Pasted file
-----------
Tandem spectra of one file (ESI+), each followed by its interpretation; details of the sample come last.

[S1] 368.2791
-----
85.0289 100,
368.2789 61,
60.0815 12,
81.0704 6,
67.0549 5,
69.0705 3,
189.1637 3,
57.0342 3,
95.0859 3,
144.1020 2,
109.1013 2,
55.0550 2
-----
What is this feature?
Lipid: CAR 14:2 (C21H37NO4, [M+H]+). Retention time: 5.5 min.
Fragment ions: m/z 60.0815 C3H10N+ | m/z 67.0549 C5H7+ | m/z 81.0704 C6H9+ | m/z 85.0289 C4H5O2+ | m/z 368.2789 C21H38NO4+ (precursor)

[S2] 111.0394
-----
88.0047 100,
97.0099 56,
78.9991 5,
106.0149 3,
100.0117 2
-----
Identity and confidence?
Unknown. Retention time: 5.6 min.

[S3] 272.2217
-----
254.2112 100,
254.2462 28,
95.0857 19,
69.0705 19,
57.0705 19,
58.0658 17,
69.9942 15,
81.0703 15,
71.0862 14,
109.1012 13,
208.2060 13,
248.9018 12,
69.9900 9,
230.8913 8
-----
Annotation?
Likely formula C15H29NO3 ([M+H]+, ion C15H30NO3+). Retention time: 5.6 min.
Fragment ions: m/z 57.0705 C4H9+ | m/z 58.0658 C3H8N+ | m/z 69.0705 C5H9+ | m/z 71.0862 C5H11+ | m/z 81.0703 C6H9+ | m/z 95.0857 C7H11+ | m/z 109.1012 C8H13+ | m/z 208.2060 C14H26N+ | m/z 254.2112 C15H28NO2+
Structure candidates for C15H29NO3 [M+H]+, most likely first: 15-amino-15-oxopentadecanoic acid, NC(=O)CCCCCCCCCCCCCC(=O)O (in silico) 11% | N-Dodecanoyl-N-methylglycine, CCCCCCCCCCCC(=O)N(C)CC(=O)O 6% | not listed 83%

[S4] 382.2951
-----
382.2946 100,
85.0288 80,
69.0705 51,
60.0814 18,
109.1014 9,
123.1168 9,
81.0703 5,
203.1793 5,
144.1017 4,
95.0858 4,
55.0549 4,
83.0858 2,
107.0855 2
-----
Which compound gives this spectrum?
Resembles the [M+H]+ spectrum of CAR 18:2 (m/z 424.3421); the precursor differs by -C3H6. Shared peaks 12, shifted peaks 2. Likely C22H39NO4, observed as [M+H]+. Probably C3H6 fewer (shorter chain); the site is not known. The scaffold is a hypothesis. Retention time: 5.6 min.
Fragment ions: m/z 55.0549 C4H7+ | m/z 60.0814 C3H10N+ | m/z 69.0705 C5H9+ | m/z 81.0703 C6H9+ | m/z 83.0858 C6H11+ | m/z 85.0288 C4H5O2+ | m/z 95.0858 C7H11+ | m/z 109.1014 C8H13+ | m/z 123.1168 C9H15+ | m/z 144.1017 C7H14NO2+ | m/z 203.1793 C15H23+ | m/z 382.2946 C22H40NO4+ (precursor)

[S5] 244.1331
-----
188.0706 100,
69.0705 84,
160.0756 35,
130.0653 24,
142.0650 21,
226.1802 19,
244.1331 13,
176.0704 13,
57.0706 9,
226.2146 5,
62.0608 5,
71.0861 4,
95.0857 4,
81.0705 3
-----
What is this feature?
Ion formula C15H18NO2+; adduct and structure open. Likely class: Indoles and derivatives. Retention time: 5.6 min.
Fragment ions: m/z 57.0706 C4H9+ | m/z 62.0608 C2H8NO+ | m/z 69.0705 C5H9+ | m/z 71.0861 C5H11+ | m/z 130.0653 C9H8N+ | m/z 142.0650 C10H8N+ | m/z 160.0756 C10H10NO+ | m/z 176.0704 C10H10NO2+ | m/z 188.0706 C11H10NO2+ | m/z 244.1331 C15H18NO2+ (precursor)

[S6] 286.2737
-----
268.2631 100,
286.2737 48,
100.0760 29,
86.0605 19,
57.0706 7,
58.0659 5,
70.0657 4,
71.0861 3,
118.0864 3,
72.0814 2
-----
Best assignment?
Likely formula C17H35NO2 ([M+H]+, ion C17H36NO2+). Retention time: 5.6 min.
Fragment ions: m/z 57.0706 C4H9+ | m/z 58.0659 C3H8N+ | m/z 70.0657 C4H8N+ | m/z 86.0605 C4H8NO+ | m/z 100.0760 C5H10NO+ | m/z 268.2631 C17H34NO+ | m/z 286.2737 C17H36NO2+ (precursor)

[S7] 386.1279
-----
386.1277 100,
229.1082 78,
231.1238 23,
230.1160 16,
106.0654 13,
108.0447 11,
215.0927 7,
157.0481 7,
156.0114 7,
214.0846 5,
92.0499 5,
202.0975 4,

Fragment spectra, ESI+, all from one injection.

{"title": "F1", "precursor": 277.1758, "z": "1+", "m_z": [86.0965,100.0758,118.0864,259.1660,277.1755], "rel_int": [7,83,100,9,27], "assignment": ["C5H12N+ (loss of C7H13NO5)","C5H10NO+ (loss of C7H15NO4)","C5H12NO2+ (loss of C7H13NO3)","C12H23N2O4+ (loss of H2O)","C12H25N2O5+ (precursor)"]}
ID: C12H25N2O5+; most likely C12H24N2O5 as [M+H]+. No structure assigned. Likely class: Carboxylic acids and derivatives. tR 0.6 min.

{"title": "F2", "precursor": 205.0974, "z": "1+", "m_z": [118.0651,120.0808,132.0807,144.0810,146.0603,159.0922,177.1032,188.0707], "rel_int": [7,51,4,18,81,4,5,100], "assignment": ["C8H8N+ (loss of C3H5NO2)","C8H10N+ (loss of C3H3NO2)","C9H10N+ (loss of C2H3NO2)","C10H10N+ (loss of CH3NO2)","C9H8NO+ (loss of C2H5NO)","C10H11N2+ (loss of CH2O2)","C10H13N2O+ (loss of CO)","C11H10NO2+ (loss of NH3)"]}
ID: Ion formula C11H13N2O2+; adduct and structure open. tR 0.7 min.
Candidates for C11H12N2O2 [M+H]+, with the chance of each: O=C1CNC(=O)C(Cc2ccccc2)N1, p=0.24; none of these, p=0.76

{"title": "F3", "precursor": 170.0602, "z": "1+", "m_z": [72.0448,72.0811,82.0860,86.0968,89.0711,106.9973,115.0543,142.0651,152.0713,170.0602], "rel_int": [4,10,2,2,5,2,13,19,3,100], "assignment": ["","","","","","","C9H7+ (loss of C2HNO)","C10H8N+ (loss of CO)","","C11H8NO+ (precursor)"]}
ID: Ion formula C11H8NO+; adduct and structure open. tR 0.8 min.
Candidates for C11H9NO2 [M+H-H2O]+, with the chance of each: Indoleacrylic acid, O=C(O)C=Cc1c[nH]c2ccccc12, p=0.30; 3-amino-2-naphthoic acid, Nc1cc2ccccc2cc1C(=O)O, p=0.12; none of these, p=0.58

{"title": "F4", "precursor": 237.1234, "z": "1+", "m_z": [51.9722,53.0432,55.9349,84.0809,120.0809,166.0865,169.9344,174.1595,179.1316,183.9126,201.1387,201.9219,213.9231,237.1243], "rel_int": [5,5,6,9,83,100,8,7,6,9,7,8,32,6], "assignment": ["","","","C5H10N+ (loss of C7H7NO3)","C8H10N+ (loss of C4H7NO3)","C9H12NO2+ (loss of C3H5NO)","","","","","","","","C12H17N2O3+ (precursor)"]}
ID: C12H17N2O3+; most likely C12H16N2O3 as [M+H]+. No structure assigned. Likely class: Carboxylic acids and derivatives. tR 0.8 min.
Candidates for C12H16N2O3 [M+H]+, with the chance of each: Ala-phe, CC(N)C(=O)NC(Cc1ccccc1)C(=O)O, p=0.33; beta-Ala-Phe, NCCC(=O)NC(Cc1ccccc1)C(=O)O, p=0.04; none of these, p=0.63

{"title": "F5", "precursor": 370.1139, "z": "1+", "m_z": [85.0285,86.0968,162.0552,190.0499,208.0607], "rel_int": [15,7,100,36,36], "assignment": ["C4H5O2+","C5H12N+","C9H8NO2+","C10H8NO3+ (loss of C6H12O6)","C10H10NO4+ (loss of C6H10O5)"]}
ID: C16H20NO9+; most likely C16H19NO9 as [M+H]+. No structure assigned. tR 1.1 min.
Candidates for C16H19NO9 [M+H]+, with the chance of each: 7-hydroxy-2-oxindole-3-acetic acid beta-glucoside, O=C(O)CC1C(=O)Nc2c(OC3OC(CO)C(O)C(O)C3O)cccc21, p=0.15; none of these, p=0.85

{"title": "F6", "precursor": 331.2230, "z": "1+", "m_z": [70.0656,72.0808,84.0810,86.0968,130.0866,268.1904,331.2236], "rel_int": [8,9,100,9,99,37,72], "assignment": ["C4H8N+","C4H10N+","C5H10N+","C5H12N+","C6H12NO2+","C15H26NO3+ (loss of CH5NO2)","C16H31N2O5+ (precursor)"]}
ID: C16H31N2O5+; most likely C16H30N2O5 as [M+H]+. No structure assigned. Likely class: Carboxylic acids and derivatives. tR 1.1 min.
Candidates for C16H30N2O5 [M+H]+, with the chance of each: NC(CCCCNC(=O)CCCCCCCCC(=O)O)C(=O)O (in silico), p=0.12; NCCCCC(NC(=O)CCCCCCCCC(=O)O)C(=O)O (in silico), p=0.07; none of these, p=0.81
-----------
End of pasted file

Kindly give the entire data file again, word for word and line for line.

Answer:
Tandem spectra of one file (ESI+), each followed by its interpretation; details of the sample come last.

[S1] 368.2791
-----
85.0289 100,
368.2789 61,
60.0815 12,
81.0704 6,
67.0549 5,
69.0705 3,
189.1637 3,
57.0342 3,
95.0859 3,
144.1020 2,
109.1013 2,
55.0550 2
-----
What is this feature?
Lipid: CAR 14:2 (C21H37NO4, [M+H]+). Retention time: 5.5 min.
Fragment ions: m/z 60.0815 C3H10N+ | m/z 67.0549 C5H7+ | m/z 81.0704 C6H9+ | m/z 85.0289 C4H5O2+ | m/z 368.2789 C21H38NO4+ (precursor)

[S2] 111.0394
-----
88.0047 100,
97.0099 56,
78.9991 5,
106.0149 3,
100.0117 2
-----
Identity and confidence?
Unknown. Retention time: 5.6 min.

[S3] 272.2217
-----
254.2112 100,
254.2462 28,
95.0857 19,
69.0705 19,
57.0705 19,
58.0658 17,
69.9942 15,
81.0703 15,
71.0862 14,
109.1012 13,
208.2060 13,
248.9018 12,
69.9900 9,
230.8913 8
-----
Annotation?
Likely formula C15H29NO3 ([M+H]+, ion C15H30NO3+). Retention time: 5.6 min.
Fragment ions: m/z 57.0705 C4H9+ | m/z 58.0658 C3H8N+ | m/z 69.0705 C5H9+ | m/z 71.0862 C5H11+ | m/z 81.0703 C6H9+ | m/z 95.0857 C7H11+ | m/z 109.1012 C8H13+ | m/z 208.2060 C14H26N+ | m/z 254.2112 C15H28NO2+
Structure candidates for C15H29NO3 [M+H]+, most likely first: 15-amino-15-oxopentadecanoic acid, NC(=O)CCCCCCCCCCCCCC(=O)O (in silico) 11% | N-Dodecanoyl-N-methylglycine, CCCCCCCCCCCC(=O)N(C)CC(=O)O 6% | not listed 83%

[S4] 382.2951
-----
382.2946 100,
85.0288 80,
69.0705 51,
60.0814 18,
109.1014 9,
123.1168 9,
81.0703 5,
203.1793 5,
144.1017 4,
95.0858 4,
55.0549 4,
83.0858 2,
107.0855 2
-----
Which compound gives this spectrum?
Resembles the [M+H]+ spectrum of CAR 18:2 (m/z 424.3421); the precursor differs by -C3H6. Shared peaks 12, shifted peaks 2. Likely C22H39NO4, observed as [M+H]+. Probably C3H6 fewer (shorter chain); the site is not known. The scaffold is a hypothesis. Retention time: 5.6 min.
Fragment ions: m/z 55.0549 C4H7+ | m/z 60.0814 C3H10N+ | m/z 69.0705 C5H9+ | m/z 81.0703 C6H9+ | m/z 83.0858 C6H11+ | m/z 85.0288 C4H5O2+ | m/z 95.0858 C7H11+ | m/z 109.1014 C8H13+ | m/z 123.1168 C9H15+ | m/z 144.1017 C7H14NO2+ | m/z 203.1793 C15H23+ | m/z 382.2946 C22H40NO4+ (precursor)

[S5] 244.1331
-----
188.0706 100,
69.0705 84,
160.0756 35,
130.0653 24,
142.0650 21,
226.1802 19,
244.1331 13,
176.0704 13,
57.0706 9,
226.2146 5,
62.0608 5,
71.0861 4,
95.0857 4,
81.0705 3
-----
What is this feature?
Ion formula C15H18NO2+; adduct and structure open. Likely class: Indoles and derivatives. Retention time: 5.6 min.
Fragment ions: m/z 57.0706 C4H9+ | m/z 62.0608 C2H8NO+ | m/z 69.0705 C5H9+ | m/z 71.0861 C5H11+ | m/z 130.0653 C9H8N+ | m/z 142.0650 C10H8N+ | m/z 160.0756 C10H10NO+ | m/z 176.0704 C10H10NO2+ | m/z 188.0706 C11H10NO2+ | m/z 244.1331 C15H18NO2+ (precursor)

[S6] 286.2737
-----
268.2631 100,
286.2737 48,
100.0760 29,
86.0605 19,
57.0706 7,
58.0659 5,
70.0657 4,
71.0861 3,
118.0864 3,
72.0814 2
-----
Best assignment?
Likely formula C17H35NO2 ([M+H]+, ion C17H36NO2+). Retention time: 5.6 min.
Fragment ions: m/z 57.0706 C4H9+ | m/z 58.0659 C3H8N+ | m/z 70.0657 C4H8N+ | m/z 86.0605 C4H8NO+ | m/z 100.0760 C5H10NO+ | m/z 268.2631 C17H34NO+ | m/z 286.2737 C17H36NO2+ (precursor)

[S7] 386.1279
-----
386.1277 100,
229.1082 78,
231.1238 23,
230.1160 16,
106.0654 13,
108.0447 11,
215.0927 7,
157.0481 7,
156.0114 7,
214.0846 5,
92.0499 5,
202.0975 4,

Fragment spectra, ESI+, all from one injection.

{"title": "F1", "precursor": 277.1758, "z": "1+", "m_z": [86.0965,100.0758,118.0864,259.1660,277.1755], "rel_int": [7,83,100,9,27], "assignment": ["C5H12N+ (loss of C7H13NO5)","C5H10NO+ (loss of C7H15NO4)","C5H12NO2+ (loss of C7H13NO3)","C12H23N2O4+ (loss of H2O)","C12H25N2O5+ (precursor)"]}
ID: C12H25N2O5+; most likely C12H24N2O5 as [M+H]+. No structure assigned. Likely class: Carboxylic acids and derivatives. tR 0.6 min.

{"title": "F2", "precursor": 205.0974, "z": "1+", "m_z": [118.0651,120.0808,132.0807,144.0810,146.0603,159.0922,177.1032,188.0707], "rel_int": [7,51,4,18,81,4,5,100], "assignment": ["C8H8N+ (loss of C3H5NO2)","C8H10N+ (loss of C3H3NO2)","C9H10N+ (loss of C2H3NO2)","C10H10N+ (loss of CH3NO2)","C9H8NO+ (loss of C2H5NO)","C10H11N2+ (loss of CH2O2)","C10H13N2O+ (loss of CO)","C11H10NO2+ (loss of NH3)"]}
ID: Ion formula C11H13N2O2+; adduct and structure open. tR 0.7 min.
Candidates for C11H12N2O2 [M+H]+, with the chance of each: O=C1CNC(=O)C(Cc2ccccc2)N1, p=0.24; none of these, p=0.76

{"title": "F3", "precursor": 170.0602, "z": "1+", "m_z": [72.0448,72.0811,82.0860,86.0968,89.0711,106.9973,115.0543,142.0651,152.0713,170.0602], "rel_int": [4,10,2,2,5,2,13,19,3,100], "assignment": ["","","","","","","C9H7+ (loss of C2HNO)","C10H8N+ (loss of CO)","","C11H8NO+ (precursor)"]}
ID: Ion formula C11H8NO+; adduct and structure open. tR 0.8 min.
Candidates for C11H9NO2 [M+H-H2O]+, with the chance of each: Indoleacrylic acid, O=C(O)C=Cc1c[nH]c2ccccc12, p=0.30; 3-amino-2-naphthoic acid, Nc1cc2ccccc2cc1C(=O)O, p=0.12; none of these, p=0.58

{"title": "F4", "precursor": 237.1234, "z": "1+", "m_z": [51.9722,53.0432,55.9349,84.0809,120.0809,166.0865,169.9344,174.1595,179.1316,183.9126,201.1387,201.9219,213.9231,237.1243], "rel_int": [5,5,6,9,83,100,8,7,6,9,7,8,32,6], "assignment": ["","","","C5H10N+ (loss of C7H7NO3)","C8H10N+ (loss of C4H7NO3)","C9H12NO2+ (loss of C3H5NO)","","","","","","","","C12H17N2O3+ (precursor)"]}
ID: C12H17N2O3+; most likely C12H16N2O3 as [M+H]+. No structure assigned. Likely class: Carboxylic acids and derivatives. tR 0.8 min.
Candidates for C12H16N2O3 [M+H]+, with the chance of each: Ala-phe, CC(N)C(=O)NC(Cc1ccccc1)C(=O)O, p=0.33; beta-Ala-Phe, NCCC(=O)NC(Cc1ccccc1)C(=O)O, p=0.04; none of these, p=0.63

{"title": "F5", "precursor": 370.1139, "z": "1+", "m_z": [85.0285,86.0968,162.0552,190.0499,208.0607], "rel_int": [15,7,100,36,36], "assignment": ["C4H5O2+","C5H12N+","C9H8NO2+","C10H8NO3+ (loss of C6H12O6)","C10H10NO4+ (loss of C6H10O5)"]}
ID: C16H20NO9+; most likely C16H19NO9 as [M+H]+. No structure assigned. tR 1.1 min.
Candidates for C16H19NO9 [M+H]+, with the chance of each: 7-hydroxy-2-oxindole-3-acetic acid beta-glucoside, O=C(O)CC1C(=O)Nc2c(OC3OC(CO)C(O)C(O)C3O)cccc21, p=0.15; none of these, p=0.85

{"title": "F6", "precursor": 331.2230, "z": "1+", "m_z": [70.0656,72.0808,84.0810,86.0968,130.0866,268.1904,331.2236], "rel_int": [8,9,100,9,99,37,72], "assignment": ["C4H8N+","C4H10N+","C5H10N+","C5H12N+","C6H12NO2+","C15H26NO3+ (loss of CH5NO2)","C16H31N2O5+ (precursor)"]}
ID: C16H31N2O5+; most likely C16H30N2O5 as [M+H]+. No structure assigned. Likely class: Carboxylic acids and derivatives. tR 1.1 min.
Candidates for C16H30N2O5 [M+H]+, with the chance of each: NC(CCCCNC(=O)CCCCCCCCC(=O)O)C(=O)O (in silico), p=0.12; NCCCCC(NC(=O)CCCCCCCCC(=O)O)C(=O)O (in silico), p=0.07; none of these, p=0.81